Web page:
(Vatican Radio) On the eve of the one year anniversary of a devastating shipwreck, Pope Francis has called on the men and women of Europe to ‘open the doors of their hearts’ and welcome migrants who risk their lives at sea to flee war and poverty.
Emer McCarthy reports Listen:
Around 370 people, most of them Eritrean and Syrian asylum-seekers, drowned on Oct. 3, 2013 when their smugglers' boat capsized off the island of Lampedusa. About 50 survivors of that tragedy, mostly living in northern Europe, will travel to Lampedusa Thursday as they press for an international day of memorial for the thousands who perish at sea each year trying to reach Europe.
On Wednesday evening, Pope Francis met privately with the delegation, confessing that he had difficulty in expressing himself to them. He told them “words are not enough to describe what you have suffered, this can only be contemplated in silence, with tears and by trying to find a way to be close to you”.
Two refugees addressed the Pope on behalf of the delegation, thanking the Holy Father for his various efforts on behalf of migrants and asylum seekers and asking for his continued support. They highlighted the pressing issue of the identification of the lost at sea.
Before greeting and sharing a few words with each of the survivors and family members of those lost at sea, the Pope spoke of how the lives of people who need to migrate “are hard” adding that when their journey of migration meets with tragedy, it becomes even harder.
He also described the harsh reality for migrants who make it to port safely but find “closed doors” “do not know where to go”. At times like these, Pope Francis said, “its most important to find hearts with open doors”.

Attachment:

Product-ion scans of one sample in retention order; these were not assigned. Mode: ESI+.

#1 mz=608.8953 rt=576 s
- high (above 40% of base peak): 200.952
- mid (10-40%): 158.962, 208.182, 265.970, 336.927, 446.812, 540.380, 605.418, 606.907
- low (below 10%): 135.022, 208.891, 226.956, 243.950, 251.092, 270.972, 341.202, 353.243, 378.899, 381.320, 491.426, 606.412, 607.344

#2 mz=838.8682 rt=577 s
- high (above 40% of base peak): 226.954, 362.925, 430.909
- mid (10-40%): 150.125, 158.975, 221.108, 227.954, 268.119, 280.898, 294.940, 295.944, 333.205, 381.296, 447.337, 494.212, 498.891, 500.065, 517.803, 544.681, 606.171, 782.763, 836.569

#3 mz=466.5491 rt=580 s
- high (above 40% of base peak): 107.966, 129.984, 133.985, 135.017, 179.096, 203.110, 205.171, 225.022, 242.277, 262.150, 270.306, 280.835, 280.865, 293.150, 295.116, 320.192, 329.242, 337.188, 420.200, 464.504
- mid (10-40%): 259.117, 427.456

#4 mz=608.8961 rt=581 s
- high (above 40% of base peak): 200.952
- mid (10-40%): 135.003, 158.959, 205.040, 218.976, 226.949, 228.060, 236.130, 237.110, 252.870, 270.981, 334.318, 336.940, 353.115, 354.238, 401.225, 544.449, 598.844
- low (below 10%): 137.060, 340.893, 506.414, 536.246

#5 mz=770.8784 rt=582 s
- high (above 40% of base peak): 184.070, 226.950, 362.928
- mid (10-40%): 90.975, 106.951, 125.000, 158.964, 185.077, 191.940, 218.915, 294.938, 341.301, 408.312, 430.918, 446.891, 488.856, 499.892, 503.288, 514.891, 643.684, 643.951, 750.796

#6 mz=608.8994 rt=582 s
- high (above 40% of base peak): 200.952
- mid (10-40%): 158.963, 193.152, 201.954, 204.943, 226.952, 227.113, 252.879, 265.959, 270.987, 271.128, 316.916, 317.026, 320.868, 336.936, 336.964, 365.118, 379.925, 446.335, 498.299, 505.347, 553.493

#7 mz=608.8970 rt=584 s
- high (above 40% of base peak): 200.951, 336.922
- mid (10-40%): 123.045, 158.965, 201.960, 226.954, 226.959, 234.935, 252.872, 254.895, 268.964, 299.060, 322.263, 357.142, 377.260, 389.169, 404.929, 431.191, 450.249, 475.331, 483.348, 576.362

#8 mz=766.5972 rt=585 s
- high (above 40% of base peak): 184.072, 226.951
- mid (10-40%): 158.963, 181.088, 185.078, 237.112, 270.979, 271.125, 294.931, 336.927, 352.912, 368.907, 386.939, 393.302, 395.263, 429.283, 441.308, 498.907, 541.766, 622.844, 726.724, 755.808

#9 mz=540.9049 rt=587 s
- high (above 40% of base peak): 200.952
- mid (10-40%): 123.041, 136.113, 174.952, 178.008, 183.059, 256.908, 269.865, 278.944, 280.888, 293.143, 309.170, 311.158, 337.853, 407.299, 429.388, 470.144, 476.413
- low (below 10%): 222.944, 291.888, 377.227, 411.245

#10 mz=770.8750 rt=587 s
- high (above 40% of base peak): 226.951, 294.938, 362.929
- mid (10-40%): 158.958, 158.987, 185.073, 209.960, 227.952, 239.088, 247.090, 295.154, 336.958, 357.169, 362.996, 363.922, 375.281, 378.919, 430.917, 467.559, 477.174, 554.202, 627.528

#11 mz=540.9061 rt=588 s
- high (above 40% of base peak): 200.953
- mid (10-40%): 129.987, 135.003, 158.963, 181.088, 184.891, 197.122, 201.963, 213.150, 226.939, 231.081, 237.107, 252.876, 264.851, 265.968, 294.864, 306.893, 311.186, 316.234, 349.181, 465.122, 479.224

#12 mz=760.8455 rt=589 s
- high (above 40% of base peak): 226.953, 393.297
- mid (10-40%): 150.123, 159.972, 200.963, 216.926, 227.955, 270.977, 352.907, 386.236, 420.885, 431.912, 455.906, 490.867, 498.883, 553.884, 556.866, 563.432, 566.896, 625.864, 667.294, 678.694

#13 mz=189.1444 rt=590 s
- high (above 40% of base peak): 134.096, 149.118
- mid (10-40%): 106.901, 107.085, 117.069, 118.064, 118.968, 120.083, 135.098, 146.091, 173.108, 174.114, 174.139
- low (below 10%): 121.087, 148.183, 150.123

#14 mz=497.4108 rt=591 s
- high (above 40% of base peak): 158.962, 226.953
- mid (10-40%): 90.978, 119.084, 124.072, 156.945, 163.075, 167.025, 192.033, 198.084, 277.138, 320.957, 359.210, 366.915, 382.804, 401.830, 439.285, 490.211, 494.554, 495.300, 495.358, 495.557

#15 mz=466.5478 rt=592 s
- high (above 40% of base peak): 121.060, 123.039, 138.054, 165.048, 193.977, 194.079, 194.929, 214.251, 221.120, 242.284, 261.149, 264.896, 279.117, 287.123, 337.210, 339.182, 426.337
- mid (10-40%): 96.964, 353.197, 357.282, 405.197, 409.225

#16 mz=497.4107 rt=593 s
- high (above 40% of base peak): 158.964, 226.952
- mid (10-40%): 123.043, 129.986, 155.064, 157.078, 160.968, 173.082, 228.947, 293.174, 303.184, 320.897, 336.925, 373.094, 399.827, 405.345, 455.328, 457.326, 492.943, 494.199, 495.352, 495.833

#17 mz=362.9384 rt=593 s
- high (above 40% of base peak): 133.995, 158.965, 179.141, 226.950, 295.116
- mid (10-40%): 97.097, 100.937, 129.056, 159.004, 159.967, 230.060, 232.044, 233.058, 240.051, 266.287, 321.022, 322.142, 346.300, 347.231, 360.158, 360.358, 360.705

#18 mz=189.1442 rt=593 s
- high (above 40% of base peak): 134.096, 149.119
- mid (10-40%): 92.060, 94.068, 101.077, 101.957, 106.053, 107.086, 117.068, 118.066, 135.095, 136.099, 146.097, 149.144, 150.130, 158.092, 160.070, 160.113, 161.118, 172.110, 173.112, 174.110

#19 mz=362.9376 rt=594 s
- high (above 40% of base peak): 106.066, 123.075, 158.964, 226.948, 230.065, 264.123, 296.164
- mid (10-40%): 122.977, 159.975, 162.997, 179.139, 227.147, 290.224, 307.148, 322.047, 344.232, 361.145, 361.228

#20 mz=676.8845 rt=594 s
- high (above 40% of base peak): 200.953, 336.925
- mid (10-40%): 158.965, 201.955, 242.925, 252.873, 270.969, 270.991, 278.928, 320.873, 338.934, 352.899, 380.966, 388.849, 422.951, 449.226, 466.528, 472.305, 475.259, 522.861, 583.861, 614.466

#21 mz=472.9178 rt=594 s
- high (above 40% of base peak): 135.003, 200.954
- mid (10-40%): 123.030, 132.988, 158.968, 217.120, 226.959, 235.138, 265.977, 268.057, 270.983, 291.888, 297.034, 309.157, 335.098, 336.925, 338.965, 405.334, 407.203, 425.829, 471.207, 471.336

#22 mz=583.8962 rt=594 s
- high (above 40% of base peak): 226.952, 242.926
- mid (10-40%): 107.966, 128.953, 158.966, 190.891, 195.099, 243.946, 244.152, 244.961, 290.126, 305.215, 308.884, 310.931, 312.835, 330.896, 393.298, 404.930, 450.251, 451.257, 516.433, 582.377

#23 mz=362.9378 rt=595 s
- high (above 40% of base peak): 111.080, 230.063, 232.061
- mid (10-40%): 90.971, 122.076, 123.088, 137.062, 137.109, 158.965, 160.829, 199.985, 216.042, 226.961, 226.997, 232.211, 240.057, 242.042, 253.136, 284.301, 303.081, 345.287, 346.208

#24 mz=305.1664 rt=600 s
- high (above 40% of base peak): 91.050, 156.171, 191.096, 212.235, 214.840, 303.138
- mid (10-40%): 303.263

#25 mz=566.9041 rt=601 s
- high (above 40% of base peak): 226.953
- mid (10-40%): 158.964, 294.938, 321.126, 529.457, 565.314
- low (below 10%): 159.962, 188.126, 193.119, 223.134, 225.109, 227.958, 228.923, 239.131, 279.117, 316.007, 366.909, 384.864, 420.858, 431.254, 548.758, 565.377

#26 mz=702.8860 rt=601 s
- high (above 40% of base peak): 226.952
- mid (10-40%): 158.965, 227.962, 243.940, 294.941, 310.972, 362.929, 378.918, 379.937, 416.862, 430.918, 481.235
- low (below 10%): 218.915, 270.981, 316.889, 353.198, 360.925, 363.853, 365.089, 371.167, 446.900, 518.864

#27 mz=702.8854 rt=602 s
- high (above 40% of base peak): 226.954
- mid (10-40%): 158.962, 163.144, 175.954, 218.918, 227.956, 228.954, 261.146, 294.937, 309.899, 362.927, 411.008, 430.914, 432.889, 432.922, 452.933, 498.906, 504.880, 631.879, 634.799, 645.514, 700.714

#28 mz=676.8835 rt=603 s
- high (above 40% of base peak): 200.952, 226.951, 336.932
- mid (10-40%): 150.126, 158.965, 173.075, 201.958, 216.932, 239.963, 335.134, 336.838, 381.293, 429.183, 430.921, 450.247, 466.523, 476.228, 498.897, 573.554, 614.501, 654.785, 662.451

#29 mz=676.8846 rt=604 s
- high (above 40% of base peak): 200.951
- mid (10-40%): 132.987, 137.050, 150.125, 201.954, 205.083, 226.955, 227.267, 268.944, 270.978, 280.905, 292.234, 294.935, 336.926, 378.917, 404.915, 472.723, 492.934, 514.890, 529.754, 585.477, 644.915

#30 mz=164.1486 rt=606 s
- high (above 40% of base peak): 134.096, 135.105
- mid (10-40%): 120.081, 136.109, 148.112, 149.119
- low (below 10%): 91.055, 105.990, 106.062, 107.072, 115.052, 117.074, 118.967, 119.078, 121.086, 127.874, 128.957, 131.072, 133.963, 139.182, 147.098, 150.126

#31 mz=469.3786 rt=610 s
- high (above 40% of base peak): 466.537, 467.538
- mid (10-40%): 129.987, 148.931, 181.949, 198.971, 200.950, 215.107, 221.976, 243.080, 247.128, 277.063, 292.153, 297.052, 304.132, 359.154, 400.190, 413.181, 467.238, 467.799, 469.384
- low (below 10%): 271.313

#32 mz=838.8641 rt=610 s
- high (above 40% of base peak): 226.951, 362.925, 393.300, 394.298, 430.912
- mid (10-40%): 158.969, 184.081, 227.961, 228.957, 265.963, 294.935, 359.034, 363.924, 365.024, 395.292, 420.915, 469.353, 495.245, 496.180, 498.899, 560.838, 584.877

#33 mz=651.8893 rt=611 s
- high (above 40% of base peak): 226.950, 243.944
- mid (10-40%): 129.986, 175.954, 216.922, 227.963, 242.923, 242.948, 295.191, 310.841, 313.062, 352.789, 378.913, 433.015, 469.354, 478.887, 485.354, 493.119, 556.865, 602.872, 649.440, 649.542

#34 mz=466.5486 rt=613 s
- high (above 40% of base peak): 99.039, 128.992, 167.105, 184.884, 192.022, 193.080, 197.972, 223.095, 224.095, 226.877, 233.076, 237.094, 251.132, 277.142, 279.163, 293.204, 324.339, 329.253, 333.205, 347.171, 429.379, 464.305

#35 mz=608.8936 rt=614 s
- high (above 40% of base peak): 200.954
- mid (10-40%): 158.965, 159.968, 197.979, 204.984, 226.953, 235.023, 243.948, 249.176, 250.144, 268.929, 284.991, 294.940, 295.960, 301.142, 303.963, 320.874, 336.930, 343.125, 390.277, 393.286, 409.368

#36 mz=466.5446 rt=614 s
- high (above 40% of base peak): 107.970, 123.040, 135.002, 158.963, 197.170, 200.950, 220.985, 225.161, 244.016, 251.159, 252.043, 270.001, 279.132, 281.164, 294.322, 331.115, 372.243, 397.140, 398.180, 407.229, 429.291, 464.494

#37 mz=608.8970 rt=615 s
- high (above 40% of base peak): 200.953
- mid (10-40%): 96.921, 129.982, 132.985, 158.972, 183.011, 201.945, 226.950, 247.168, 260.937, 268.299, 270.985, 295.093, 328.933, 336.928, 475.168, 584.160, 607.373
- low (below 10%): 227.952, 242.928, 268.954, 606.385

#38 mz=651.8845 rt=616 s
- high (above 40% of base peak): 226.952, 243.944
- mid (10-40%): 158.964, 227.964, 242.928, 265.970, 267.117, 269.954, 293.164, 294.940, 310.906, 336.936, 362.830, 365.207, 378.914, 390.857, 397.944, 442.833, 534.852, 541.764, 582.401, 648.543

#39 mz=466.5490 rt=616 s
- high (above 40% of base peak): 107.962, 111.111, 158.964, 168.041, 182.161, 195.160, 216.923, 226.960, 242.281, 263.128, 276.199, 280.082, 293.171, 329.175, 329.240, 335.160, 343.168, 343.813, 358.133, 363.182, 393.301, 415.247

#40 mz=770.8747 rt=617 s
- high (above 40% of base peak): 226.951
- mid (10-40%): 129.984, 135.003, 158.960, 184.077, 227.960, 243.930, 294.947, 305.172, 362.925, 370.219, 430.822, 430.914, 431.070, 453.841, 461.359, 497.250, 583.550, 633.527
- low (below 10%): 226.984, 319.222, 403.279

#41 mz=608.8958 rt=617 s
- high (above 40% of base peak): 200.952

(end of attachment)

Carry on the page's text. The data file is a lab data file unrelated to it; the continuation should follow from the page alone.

Here the Holy Father appealed to the people of Europe to be close to migrants and asylum seekers, who have a right to remember their history, homeland and their dead. And he assured them of his and the Churches proximity and support, particularly in their effort to identify the remaining bodies from that tragedy.
The delegation gifted Pope Francis an iron sculpture of a bottle adrift at sea, containing a family instead of a message. The delegation was organized by the "Committee on October 3," chaired by Tareke Brhane, and was accompanied by Archbishop Konrad Krajewski, Papal Almoner, and Fr. Giovanni Lamanna, former President of the Astalli Center.
A bill has been presented before the Italian parliament proposing October 3 as the "World Day in Memory of Victims at Sea".
Below the full text of the Holy Father’s words to the October 3 delegation.
Thank you for your visit, thank you very much for coming.
I find it difficult to speak to you because I don’t know what to say. I cannot express what I feel, because words are not enough to describe what you have suffered, this can only be contemplated in silence, with tears and by trying to find a way to be close to you.
I have listened closely to your requests, and, for my part, I will do everything possible of what you have asked.
I asked Father Giovanni to help you, and I also asked Father Corrado to be close to you, in a sign of my closeness and that of the Church of Rome and so many men and women who feel this tragedy.
The lives of people who need to migrate is hard, and when there are tragedies on this journey of migration, it becomes even harder, and when the end for those who have managed to reach a safe harbor seems certain then other even harsher realities arise, very often doors are closed, and you do not know where to go.
There are many men and women here in Italy who have an open heart for you. It’s most important that the doors to hearts are open in times like these…. I ask all the men and women of Europe to open the doors of their hearts. Behind, there are memories, there is the homeland and there are the dead.
The migrant cannot forget this, it is part of his life, there are his ancestors, his History, his Homeland and also his dead, and you have asked to at least be allowed collect their bodies... ..
Let me just say to you that I am close to you, I pray for you, I pray for closed hearts that they may open. And everything that I have available to me, is available to you.
I would like you to feel this welcome, which is not only mine but of the many people who care for you.
Do not doubt, we are with you. Thank you.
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